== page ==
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Does study abroad make you a better student?


Opinions are divided on the merits of study abroad: Does it help or hinder an education? Is it a glorified vacation for rich kids, or a program of study comparable in depth and rigor to what the student would get back on campus?

The University System of Georgia has spent a decade studying these questions. The findings, briefed Tuesday in Inside Higher Ed, are encouraging.

I pulled these findings from a lengthy PowerPoint presentation on the study Web site:

Graduation rates were higher for Georgia students who studied abroad than for those who stayed home. The six-year graduation rate averaged 89 percent for study-abroad students, as against 83 percent for the control group.

Grade-point averages ran a bit higher for students who had studied abroad, particularly among those with lower SAT scores. The mean GPA of study-abroad students with 1000 SAT scores (500 points each on the verbal and math section, close to the national average) was 3.22, a strong B, compared with 3.16 for those who had not studied abroad.

One wonders, of course, whether the high quality of Georgia's study-abroad program became a self-fulfilling prophecy, considering that those involved knew they were being studied.

Outside the Georgia university system, study abroad programs are regarded as varying widely in rigor. There are legitimate questions to be raised about the wisdom of spending a semester in some generic foreign program as opposed to spending the same semester on the campus of, say, Georgetown or Hopkins.

But the research director of the Georgia study, Don Rubin, told Inside Higher Ed he believes a point has been made.

"I think if there's one take-home message from this research as a whole, it is that study abroad does not undermine educational outcomes, it doesn't undermine graduation rate, it doesn't undermine final semester GPA. It's not a distraction," he said.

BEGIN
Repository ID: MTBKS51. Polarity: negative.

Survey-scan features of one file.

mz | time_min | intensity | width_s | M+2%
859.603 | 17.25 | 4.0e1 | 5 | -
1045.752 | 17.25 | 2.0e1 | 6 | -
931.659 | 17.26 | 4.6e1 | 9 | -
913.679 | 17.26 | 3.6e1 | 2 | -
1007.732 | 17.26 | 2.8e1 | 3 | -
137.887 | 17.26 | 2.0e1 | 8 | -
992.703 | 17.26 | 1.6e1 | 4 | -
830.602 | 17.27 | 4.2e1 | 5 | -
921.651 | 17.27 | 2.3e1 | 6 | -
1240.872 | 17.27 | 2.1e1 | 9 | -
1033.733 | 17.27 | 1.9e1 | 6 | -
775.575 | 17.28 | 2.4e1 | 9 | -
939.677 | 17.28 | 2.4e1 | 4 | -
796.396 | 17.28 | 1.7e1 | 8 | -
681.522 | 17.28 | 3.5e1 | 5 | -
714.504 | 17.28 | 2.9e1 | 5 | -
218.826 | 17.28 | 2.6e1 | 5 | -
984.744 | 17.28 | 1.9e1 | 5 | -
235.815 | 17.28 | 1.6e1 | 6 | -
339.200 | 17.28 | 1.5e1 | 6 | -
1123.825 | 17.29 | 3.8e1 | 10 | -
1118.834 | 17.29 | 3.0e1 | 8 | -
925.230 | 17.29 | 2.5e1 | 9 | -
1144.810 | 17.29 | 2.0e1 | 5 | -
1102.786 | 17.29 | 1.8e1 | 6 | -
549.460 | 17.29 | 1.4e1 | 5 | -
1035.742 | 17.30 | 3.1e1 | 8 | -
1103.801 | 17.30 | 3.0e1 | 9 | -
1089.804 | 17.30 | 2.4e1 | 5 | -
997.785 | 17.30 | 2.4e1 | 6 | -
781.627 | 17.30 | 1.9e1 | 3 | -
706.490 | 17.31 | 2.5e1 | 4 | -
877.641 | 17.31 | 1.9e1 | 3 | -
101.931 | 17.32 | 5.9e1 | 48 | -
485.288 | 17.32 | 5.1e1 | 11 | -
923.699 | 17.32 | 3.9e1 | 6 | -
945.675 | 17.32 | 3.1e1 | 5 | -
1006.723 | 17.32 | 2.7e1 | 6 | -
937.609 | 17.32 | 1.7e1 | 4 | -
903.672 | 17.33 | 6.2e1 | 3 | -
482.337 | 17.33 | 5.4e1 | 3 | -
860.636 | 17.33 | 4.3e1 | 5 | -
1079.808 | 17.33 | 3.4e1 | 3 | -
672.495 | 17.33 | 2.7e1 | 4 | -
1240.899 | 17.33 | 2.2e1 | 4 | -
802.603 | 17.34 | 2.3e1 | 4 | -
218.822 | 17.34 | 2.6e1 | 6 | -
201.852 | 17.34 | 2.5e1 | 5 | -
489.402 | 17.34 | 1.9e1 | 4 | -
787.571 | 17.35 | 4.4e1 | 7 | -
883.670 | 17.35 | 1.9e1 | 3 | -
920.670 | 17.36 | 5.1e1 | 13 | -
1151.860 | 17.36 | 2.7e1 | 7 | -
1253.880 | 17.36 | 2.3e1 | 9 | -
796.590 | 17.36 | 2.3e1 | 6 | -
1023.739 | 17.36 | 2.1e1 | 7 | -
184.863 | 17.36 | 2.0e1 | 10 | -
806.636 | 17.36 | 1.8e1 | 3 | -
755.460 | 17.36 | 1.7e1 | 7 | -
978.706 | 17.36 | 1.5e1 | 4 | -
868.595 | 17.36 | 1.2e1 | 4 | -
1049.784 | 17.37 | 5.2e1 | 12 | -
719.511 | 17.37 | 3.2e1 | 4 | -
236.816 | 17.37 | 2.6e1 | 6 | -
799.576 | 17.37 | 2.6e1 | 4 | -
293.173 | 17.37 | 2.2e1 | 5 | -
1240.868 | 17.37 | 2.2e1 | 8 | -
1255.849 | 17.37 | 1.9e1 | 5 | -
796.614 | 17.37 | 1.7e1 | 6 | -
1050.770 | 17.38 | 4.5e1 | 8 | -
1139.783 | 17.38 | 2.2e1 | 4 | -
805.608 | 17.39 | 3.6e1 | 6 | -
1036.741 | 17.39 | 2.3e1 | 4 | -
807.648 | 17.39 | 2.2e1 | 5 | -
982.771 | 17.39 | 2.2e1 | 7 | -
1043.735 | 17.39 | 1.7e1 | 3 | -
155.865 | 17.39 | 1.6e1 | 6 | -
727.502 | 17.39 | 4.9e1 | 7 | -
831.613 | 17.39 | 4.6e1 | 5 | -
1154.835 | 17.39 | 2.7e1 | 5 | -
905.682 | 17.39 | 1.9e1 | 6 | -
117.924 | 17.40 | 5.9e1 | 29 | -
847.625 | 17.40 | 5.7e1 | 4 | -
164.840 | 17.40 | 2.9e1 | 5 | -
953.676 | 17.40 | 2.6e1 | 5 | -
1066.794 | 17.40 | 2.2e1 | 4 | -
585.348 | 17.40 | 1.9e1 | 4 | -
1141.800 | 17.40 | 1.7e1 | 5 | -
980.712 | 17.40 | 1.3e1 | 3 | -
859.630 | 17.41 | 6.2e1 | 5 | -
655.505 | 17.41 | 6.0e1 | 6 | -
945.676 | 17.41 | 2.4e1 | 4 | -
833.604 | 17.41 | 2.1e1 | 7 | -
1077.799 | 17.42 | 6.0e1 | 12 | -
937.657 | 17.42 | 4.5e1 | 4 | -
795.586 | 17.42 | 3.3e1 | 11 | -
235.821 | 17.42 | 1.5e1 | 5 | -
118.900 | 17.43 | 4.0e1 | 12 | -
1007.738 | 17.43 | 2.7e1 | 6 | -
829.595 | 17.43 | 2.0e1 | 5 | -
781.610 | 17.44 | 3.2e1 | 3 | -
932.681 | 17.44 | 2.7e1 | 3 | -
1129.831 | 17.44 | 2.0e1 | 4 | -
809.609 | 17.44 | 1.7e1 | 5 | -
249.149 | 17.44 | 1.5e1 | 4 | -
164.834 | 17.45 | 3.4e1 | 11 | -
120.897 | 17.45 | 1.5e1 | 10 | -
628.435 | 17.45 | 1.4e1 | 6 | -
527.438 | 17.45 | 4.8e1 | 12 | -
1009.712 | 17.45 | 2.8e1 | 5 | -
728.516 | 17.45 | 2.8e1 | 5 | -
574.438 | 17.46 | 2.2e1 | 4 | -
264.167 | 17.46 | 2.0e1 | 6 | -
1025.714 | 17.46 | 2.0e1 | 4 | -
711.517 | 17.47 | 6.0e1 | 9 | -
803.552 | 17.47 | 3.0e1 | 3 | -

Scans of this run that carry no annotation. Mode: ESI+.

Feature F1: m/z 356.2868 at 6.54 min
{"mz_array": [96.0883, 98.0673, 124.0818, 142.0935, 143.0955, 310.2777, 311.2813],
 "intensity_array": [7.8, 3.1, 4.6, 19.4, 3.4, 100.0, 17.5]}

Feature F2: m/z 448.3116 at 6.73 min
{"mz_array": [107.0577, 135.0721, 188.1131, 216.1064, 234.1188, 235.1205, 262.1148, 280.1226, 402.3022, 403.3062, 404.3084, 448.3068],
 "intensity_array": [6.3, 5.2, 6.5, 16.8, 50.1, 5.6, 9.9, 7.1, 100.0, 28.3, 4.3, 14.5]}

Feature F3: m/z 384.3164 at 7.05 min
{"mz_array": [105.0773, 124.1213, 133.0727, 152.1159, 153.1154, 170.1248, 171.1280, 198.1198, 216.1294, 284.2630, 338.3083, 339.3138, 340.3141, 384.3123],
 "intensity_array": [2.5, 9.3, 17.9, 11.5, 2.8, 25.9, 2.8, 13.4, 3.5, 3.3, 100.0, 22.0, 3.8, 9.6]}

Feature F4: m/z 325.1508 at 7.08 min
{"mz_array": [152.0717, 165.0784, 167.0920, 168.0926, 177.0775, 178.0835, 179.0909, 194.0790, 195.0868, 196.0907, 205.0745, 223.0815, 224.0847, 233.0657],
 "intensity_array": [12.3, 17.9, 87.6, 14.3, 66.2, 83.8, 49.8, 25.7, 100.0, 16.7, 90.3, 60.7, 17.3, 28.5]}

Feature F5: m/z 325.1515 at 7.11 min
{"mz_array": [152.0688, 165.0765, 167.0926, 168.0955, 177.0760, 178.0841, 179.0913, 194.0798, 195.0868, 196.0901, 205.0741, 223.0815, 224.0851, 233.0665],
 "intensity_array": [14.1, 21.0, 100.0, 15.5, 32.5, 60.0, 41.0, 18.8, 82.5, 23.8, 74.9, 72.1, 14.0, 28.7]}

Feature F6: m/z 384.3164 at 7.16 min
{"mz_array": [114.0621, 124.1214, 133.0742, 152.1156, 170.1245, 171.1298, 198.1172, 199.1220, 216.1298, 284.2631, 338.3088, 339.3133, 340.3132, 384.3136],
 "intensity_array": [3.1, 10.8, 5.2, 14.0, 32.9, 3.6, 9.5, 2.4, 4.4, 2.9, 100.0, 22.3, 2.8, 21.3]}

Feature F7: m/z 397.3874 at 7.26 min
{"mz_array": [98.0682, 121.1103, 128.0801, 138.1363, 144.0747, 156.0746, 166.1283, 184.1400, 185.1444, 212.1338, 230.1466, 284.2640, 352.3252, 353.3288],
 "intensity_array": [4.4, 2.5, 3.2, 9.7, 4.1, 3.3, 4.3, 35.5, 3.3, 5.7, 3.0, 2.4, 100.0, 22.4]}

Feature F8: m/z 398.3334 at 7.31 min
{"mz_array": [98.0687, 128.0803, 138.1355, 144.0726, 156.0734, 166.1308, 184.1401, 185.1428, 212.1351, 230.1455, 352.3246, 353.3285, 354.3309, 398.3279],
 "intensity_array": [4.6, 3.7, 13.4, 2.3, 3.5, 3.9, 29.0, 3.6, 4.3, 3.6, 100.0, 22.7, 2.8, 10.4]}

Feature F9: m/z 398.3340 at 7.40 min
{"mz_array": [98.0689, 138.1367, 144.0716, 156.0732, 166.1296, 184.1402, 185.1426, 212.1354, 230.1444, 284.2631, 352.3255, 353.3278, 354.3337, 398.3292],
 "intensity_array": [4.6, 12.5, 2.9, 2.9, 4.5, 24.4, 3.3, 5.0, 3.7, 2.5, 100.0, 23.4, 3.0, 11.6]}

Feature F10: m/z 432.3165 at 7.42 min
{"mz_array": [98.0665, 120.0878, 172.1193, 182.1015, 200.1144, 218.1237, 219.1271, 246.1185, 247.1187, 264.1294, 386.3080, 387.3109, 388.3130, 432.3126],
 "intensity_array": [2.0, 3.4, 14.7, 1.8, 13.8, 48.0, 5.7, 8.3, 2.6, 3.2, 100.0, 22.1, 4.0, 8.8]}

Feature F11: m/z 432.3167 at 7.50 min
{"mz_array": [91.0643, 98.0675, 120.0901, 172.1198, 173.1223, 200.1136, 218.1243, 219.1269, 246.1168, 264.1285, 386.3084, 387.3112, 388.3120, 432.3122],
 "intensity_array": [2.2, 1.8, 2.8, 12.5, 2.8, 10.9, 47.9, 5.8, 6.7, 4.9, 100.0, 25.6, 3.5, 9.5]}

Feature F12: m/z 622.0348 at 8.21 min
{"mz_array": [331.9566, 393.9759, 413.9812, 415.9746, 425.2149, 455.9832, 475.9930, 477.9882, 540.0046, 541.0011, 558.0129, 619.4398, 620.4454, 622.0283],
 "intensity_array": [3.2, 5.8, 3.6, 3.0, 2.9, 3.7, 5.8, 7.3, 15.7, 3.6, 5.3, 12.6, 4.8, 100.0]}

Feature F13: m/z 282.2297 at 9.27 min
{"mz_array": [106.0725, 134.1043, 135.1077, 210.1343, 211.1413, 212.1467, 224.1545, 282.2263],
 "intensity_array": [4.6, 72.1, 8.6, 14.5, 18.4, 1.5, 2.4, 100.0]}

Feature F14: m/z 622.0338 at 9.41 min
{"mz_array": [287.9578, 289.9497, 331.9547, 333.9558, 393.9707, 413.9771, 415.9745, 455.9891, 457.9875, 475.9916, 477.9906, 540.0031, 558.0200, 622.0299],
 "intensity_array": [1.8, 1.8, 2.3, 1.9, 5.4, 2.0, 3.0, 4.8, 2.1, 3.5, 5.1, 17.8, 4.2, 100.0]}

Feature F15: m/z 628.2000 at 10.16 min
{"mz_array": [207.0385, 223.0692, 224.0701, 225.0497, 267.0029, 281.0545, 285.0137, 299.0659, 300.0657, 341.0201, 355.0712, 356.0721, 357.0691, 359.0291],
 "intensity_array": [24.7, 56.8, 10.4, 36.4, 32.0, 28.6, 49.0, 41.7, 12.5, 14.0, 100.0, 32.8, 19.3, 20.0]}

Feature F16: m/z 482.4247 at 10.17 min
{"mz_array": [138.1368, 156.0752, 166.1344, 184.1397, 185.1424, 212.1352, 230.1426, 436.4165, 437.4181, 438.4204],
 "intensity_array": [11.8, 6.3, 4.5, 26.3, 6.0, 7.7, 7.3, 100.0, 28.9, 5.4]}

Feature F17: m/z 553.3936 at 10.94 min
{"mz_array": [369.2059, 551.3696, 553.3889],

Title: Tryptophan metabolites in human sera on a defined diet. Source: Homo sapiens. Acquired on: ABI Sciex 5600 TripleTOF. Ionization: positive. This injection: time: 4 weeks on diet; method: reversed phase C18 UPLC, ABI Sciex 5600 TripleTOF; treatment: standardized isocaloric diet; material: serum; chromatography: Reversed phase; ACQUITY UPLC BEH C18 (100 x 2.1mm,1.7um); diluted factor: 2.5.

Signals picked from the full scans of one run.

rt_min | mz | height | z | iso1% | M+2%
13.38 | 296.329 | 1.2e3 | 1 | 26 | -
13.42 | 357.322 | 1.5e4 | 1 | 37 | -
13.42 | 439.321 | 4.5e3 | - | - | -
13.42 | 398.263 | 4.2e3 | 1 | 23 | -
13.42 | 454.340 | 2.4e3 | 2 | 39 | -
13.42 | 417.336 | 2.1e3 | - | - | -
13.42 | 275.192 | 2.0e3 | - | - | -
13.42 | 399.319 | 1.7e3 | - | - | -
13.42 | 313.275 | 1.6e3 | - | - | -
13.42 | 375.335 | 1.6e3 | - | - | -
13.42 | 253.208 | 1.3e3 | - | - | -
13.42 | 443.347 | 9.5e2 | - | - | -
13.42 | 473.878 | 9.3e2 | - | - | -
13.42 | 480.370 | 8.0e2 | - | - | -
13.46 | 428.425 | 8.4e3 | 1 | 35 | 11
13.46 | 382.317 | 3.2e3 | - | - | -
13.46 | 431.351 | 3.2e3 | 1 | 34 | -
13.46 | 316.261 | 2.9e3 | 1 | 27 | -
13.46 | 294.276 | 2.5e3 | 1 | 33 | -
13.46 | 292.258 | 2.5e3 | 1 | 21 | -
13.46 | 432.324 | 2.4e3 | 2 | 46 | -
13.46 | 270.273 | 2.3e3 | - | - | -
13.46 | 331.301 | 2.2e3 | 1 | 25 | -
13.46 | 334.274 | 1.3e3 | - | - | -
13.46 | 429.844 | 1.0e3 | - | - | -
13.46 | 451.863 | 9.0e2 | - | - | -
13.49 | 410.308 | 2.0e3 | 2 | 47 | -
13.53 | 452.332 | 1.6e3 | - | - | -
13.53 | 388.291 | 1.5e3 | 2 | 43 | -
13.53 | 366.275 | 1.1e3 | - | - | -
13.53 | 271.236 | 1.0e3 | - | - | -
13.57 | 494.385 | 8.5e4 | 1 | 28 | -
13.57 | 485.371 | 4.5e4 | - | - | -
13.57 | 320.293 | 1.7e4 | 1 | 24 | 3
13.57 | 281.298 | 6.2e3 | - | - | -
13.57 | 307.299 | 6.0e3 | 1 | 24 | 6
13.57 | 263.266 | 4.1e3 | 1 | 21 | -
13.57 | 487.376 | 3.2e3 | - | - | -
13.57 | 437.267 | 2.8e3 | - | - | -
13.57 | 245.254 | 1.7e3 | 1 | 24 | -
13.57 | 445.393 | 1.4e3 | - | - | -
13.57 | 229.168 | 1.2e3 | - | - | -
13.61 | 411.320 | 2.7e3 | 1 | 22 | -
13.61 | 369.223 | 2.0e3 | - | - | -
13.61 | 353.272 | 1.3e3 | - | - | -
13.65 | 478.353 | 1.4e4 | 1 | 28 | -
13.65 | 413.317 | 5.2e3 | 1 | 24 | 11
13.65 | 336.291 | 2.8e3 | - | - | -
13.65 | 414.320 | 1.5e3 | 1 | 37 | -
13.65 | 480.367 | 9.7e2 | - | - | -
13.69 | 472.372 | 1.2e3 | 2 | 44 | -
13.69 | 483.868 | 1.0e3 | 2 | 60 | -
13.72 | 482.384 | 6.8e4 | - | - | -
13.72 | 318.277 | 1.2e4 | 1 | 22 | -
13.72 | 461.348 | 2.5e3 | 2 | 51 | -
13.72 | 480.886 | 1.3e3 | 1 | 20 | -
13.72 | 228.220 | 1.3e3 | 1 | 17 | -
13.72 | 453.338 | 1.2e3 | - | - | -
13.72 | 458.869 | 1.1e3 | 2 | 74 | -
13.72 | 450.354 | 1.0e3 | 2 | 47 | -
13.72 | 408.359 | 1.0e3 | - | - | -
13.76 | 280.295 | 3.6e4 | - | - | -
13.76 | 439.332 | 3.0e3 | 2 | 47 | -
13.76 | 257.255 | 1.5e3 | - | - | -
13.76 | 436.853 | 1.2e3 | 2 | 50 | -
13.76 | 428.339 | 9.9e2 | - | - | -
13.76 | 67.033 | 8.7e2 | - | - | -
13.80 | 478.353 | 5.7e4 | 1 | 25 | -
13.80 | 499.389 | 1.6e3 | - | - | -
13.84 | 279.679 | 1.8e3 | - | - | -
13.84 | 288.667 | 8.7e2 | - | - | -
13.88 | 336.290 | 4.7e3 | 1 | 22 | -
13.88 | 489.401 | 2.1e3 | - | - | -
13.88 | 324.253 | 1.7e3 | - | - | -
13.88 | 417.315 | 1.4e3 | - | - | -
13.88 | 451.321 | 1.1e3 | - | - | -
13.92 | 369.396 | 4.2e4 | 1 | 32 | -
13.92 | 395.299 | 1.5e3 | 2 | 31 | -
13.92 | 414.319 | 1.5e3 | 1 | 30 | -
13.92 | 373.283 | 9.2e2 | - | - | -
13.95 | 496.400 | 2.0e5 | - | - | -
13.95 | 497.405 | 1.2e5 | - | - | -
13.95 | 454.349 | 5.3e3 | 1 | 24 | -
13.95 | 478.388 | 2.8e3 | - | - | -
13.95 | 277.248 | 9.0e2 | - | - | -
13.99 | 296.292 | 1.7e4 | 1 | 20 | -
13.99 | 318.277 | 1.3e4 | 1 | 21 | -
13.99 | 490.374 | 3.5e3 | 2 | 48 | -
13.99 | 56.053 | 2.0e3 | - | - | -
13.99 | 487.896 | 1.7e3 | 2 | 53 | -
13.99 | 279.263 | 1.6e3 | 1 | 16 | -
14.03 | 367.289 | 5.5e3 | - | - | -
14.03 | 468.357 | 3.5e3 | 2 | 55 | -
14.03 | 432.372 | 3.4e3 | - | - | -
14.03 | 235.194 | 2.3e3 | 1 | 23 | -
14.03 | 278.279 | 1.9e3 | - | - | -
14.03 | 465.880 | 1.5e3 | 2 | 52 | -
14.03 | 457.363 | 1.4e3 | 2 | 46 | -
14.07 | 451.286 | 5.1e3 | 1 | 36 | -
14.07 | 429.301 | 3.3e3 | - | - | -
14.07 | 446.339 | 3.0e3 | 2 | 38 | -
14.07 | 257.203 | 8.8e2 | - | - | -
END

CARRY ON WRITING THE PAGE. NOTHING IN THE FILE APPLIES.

"At worst, it can have relatively little impact on some students' educational careers. And at best it enhances the progress toward degree."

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By Daniel de Vise  |  July 13, 2010; 10:53 AM ET
Categories:  Attainment , Pedagogy , Research  | Tags: academic outcomes study abroad, study abroad, study abroad georgia, study abroad research  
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I'm skeptical about the numbers from that study being significant: higher GPAs suggest a more motivated student, which would seem like the sort of student who would take the initiative to plan to study abroad.

I think study abroad has varying impact based on field of study. History and foreign language fields are fairly directly impacted by studying abroad- most students in my school's Classics department, for instance, study abroad at some point, and their education is greatly enhanced by delving into the remains of the cultures they're studying. In other less directly related fields, I think the impact of a study abroad experience varies depending on the strength of the program and the motivation and involvement of the student- if they want to get something out of it, they probably will. If they're just thinking, "hey, it'd be cool to take classes somewhere else for a few months", then there's probably not much point.

Posted by: sarahee | July 13, 2010 5:49 PM | Report abuse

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